Paddy from other states found during raids in Punjab grain markets, four mills sealed

By Aman Sood

The Punjab Government has cracked down on traders and middlemen involved in the illegal import of low-quality paddy from other states and selling it in Punjab grain markets.

Following a report in The Tribune, the Chief Minister’s office intervened, raids were conducted based on specific inputs and four mills “were sealed”.

Two days after The Tribune report on middlemen and traders making hefty profits by illegally supplying paddy purchased from Madhya Pradesh, Uttar Pradesh and Bihar, the Food and Civil Supplies Department formed special teams that “found illegally brought paddy from mills in Sangrur”.

“We have found hundreds of kgs of unaccounted paddy brought from outside Punjab and action as per law has been initiated,” said an official. “This is just the tip of the iceberg as such raids can only be successful following specific leads. It is a well-knit mafia and we will continue to expose them,” he added.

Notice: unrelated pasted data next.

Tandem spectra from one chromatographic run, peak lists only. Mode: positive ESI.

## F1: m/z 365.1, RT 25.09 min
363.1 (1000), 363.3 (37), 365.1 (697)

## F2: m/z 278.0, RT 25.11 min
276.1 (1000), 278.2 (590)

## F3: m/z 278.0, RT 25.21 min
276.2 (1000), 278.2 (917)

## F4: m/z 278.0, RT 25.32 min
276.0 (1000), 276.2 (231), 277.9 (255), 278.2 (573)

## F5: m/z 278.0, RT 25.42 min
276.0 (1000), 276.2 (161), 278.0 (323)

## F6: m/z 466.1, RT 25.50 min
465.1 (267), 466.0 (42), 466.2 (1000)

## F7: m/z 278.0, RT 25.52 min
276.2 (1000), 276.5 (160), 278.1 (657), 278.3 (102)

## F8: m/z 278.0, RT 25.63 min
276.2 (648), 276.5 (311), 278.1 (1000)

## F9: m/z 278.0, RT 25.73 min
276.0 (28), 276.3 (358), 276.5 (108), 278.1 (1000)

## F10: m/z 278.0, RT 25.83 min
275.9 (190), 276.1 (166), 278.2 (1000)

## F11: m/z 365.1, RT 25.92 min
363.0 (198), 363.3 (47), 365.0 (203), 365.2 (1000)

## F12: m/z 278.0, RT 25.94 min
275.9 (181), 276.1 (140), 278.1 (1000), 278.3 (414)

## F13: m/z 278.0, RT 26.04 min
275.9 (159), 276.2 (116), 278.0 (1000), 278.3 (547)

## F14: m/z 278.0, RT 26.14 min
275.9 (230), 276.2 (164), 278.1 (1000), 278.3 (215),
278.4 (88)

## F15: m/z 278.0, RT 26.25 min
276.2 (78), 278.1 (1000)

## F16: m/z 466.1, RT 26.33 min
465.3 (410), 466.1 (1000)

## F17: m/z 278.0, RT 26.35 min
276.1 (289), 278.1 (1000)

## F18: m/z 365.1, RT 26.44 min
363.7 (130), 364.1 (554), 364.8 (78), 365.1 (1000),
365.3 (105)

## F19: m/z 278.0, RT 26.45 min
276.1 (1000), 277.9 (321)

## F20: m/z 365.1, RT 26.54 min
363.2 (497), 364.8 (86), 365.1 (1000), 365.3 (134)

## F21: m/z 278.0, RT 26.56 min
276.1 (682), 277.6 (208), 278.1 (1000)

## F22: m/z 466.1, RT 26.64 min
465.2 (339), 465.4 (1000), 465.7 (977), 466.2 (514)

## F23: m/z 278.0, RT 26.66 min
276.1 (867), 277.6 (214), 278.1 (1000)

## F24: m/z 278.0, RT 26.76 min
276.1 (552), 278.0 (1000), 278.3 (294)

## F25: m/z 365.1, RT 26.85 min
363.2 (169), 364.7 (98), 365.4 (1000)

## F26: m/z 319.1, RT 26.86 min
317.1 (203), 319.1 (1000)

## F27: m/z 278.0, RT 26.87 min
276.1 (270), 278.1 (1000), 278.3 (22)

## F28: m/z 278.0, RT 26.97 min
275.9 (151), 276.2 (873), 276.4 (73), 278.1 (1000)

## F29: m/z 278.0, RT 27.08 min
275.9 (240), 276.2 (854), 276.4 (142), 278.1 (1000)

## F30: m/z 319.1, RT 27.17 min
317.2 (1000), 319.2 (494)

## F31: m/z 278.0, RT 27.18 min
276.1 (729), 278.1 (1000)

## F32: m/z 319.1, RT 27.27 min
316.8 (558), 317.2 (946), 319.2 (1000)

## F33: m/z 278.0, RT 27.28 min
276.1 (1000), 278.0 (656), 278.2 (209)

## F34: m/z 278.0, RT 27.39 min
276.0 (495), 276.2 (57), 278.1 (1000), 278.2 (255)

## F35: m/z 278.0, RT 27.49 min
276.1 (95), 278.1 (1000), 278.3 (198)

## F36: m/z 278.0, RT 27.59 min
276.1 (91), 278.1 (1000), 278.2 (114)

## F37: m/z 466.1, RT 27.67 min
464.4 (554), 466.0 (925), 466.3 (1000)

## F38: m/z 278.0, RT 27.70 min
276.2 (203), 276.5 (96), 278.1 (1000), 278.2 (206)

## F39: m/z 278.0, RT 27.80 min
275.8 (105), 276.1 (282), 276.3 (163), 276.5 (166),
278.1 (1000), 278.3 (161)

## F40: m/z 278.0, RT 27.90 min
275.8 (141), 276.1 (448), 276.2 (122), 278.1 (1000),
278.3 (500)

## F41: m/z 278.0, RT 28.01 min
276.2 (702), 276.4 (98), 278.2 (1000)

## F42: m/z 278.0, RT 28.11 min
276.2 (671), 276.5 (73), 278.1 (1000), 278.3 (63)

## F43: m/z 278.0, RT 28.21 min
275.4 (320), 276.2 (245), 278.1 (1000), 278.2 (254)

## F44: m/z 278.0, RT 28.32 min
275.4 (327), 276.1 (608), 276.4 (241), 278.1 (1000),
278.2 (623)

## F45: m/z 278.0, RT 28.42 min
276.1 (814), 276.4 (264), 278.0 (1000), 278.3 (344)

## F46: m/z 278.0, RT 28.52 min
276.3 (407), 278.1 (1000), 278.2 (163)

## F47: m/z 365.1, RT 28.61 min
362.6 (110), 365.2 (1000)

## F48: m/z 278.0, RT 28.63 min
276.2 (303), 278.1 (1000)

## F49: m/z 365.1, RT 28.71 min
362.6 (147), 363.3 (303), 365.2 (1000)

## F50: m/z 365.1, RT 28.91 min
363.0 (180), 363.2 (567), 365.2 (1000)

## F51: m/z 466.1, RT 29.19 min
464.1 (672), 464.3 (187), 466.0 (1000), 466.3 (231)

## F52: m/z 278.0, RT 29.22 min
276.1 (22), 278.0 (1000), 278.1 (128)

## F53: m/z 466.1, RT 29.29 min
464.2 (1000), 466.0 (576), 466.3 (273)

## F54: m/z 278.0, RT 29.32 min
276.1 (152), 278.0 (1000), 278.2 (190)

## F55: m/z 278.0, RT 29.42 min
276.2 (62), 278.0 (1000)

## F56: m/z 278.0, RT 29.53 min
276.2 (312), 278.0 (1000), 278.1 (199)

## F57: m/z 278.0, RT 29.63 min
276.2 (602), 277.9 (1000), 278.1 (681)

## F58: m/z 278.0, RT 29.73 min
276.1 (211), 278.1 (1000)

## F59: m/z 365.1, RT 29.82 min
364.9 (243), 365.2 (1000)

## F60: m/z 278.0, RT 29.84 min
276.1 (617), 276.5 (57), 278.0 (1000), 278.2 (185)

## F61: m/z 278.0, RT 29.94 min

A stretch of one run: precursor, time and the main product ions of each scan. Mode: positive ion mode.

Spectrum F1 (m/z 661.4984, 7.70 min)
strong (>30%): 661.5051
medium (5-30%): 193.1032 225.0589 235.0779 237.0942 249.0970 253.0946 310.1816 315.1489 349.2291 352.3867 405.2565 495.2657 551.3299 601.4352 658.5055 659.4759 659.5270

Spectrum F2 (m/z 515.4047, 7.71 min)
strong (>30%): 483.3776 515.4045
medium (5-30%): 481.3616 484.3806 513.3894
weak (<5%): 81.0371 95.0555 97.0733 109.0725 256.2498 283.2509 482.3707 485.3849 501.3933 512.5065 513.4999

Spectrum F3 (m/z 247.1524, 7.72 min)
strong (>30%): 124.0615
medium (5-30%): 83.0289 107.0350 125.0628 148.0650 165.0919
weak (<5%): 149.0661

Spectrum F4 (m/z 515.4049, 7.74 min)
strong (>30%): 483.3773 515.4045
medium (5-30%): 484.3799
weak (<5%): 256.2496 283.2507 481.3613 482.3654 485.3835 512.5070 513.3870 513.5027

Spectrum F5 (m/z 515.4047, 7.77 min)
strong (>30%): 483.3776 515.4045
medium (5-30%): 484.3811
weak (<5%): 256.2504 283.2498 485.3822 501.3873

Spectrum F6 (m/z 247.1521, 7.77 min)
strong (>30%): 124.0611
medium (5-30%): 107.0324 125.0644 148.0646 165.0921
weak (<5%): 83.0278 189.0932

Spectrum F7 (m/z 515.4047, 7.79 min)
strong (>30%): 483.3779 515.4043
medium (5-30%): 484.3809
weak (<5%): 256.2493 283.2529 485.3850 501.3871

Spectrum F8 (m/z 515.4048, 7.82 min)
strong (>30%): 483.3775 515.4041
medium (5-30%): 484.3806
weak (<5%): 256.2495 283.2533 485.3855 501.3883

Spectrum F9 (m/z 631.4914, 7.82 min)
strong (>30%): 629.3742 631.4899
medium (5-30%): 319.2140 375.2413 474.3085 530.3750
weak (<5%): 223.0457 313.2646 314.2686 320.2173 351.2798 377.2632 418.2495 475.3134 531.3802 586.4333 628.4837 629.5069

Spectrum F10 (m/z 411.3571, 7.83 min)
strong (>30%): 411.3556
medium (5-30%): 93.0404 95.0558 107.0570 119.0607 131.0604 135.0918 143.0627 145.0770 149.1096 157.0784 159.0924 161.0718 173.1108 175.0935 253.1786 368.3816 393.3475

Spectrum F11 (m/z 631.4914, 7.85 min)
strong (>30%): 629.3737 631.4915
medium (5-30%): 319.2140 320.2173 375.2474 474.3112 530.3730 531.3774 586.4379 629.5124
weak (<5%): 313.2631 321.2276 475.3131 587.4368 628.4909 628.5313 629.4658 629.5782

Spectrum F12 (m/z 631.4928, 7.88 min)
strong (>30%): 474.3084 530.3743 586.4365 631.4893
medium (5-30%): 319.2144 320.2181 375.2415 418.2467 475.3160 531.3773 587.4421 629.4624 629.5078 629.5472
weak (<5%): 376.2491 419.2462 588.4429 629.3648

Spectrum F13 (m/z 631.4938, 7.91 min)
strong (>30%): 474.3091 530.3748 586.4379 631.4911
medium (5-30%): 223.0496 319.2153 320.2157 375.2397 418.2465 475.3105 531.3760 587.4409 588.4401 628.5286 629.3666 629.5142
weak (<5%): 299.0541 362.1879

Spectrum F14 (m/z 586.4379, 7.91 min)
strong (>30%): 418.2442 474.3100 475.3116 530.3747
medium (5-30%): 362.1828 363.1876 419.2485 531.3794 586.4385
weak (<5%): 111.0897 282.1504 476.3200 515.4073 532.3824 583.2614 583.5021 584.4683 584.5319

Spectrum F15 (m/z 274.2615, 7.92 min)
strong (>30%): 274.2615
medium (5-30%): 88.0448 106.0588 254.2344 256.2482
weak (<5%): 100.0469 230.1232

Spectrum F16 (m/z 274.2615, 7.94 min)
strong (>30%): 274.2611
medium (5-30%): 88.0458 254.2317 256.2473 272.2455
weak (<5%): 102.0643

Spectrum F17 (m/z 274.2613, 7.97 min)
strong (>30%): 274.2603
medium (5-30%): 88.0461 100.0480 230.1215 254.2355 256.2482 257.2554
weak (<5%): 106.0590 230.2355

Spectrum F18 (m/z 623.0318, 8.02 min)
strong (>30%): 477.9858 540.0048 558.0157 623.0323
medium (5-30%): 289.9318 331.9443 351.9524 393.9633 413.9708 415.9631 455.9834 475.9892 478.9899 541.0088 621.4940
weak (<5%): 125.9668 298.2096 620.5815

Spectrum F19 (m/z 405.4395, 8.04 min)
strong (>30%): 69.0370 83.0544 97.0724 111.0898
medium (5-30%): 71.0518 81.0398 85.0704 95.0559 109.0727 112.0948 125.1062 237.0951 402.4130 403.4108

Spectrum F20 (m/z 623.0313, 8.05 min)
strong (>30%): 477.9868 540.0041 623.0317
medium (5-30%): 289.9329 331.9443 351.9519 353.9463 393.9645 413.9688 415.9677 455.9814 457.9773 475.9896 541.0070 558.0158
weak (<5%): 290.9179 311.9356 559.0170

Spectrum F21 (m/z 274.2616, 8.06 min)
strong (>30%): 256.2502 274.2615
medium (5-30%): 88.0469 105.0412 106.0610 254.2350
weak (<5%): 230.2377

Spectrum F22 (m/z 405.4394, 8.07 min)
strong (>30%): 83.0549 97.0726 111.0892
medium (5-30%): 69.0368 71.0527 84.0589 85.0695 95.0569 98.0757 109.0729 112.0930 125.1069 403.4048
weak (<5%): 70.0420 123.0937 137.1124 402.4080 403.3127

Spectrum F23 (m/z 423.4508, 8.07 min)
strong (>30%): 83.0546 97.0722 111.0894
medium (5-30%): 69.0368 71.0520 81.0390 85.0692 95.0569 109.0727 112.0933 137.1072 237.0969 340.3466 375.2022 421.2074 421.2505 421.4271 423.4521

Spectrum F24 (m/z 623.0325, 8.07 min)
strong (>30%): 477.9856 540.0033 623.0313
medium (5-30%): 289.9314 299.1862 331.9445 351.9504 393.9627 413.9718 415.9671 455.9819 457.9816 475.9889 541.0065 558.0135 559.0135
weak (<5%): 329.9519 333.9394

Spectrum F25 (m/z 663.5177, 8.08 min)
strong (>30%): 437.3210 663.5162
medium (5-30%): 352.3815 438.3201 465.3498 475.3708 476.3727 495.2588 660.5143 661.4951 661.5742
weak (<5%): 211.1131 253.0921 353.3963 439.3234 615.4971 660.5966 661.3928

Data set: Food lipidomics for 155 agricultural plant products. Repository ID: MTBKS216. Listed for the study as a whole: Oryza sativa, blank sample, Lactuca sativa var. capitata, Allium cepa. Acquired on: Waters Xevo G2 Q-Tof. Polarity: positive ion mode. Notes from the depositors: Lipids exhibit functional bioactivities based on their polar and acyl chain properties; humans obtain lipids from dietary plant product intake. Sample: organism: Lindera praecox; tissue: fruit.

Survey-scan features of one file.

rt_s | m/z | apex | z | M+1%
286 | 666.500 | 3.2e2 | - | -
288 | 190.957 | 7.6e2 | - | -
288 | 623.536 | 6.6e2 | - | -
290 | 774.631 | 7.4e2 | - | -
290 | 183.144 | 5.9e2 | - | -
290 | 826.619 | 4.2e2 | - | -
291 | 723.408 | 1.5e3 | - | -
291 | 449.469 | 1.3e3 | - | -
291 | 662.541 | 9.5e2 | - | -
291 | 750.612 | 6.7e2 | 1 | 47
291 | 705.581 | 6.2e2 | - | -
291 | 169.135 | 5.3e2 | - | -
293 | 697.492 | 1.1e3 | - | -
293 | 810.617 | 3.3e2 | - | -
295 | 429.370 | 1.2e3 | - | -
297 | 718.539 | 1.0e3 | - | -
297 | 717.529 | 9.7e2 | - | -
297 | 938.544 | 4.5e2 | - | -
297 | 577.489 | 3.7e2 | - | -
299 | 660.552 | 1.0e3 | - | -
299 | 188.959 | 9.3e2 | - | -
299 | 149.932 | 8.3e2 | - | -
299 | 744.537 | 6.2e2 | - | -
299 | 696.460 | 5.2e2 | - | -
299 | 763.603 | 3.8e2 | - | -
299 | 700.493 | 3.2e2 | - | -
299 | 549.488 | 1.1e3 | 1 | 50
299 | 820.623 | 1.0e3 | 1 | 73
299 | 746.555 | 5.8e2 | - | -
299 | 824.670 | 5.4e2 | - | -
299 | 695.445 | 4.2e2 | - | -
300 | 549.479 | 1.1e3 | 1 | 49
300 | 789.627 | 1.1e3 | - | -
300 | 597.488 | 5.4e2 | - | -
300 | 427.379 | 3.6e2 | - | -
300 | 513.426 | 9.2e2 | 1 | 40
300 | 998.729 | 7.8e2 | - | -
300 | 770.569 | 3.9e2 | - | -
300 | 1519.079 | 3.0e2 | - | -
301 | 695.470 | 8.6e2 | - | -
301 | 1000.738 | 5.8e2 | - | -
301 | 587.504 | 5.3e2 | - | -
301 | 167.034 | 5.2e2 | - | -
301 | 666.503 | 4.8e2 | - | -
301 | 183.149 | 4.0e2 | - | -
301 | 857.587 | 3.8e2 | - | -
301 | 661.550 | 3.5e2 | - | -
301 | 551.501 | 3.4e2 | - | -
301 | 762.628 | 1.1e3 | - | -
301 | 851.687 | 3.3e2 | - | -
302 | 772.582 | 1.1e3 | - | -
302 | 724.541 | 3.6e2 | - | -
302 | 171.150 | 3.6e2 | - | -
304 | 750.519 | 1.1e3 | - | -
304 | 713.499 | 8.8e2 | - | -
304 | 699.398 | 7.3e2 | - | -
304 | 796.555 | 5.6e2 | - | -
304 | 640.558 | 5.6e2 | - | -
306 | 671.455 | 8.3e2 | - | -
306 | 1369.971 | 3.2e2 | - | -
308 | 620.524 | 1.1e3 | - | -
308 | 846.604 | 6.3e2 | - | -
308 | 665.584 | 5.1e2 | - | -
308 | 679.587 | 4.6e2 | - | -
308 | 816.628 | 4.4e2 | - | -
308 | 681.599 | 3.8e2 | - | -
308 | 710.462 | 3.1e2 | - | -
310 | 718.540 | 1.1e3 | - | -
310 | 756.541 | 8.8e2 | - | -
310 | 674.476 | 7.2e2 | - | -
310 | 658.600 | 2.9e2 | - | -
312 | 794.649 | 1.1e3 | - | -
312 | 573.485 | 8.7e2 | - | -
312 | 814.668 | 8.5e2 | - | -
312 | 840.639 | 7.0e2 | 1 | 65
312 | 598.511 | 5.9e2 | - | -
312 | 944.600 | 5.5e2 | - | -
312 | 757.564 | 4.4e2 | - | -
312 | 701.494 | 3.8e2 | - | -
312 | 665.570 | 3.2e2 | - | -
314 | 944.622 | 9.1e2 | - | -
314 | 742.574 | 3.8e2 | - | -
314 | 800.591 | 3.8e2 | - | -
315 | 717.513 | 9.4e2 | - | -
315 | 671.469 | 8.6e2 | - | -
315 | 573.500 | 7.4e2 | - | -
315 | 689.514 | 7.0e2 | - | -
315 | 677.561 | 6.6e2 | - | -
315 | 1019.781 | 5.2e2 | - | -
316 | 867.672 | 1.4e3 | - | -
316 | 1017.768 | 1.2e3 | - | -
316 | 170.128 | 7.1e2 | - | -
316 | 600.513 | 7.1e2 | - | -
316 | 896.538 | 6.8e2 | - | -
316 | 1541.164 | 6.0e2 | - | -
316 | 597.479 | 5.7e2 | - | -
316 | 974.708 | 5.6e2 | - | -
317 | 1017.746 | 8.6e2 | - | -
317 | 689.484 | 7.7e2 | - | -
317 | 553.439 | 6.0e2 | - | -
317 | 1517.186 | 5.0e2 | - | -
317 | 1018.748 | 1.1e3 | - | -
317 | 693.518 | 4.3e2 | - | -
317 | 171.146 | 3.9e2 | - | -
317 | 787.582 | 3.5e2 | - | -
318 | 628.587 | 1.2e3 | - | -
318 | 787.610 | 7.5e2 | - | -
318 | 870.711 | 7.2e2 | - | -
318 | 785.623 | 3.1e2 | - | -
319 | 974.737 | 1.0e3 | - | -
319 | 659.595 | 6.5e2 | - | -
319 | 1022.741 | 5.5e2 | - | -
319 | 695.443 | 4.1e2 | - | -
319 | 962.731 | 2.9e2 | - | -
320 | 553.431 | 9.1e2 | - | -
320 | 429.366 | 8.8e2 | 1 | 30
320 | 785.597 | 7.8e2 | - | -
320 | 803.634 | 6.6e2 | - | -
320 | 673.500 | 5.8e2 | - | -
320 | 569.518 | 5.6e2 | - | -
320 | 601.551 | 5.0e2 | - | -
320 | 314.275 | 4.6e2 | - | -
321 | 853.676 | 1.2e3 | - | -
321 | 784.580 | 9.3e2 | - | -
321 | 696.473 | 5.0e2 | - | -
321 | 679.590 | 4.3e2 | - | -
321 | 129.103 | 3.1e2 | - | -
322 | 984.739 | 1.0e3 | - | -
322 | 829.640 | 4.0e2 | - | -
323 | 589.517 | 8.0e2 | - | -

Sources said that after the matter of illegal paddy finding its way into Punjab mandis was brought to the notice of the Chief Minister’s office, it immediately forwarded the matter to the Food and Civil Supplies Department for strict action. The department formed teams on Wednesday to initiate action.

“Four mills in Sangrur and Malerkotla were checked and paddy brought from outside the state was seized,” said a senior government official.

Talking about the modus operandi, a Punjab Mandi Board official said that traders from Punjab were purchasing paddy for Rs 1,100 to Rs 1,300 per quintal in Bihar, UP and several other states.

“They make a profit by selling the same paddy in Punjab at the MSP of Rs 2,183,” he said. A truck with smuggled paddy costs a trader around Rs 3.3 lakh. It is sold for around Rs 7 lakh in Punjab.

Confirming the developments, Director, Food, Civil Supplies and Consumer Affairs, Punjab, Puneet Goyal told The Tribune that the state is committed to ensure that paddy from outside does not reach the state’s mandis.

This article has been republished from The Tribune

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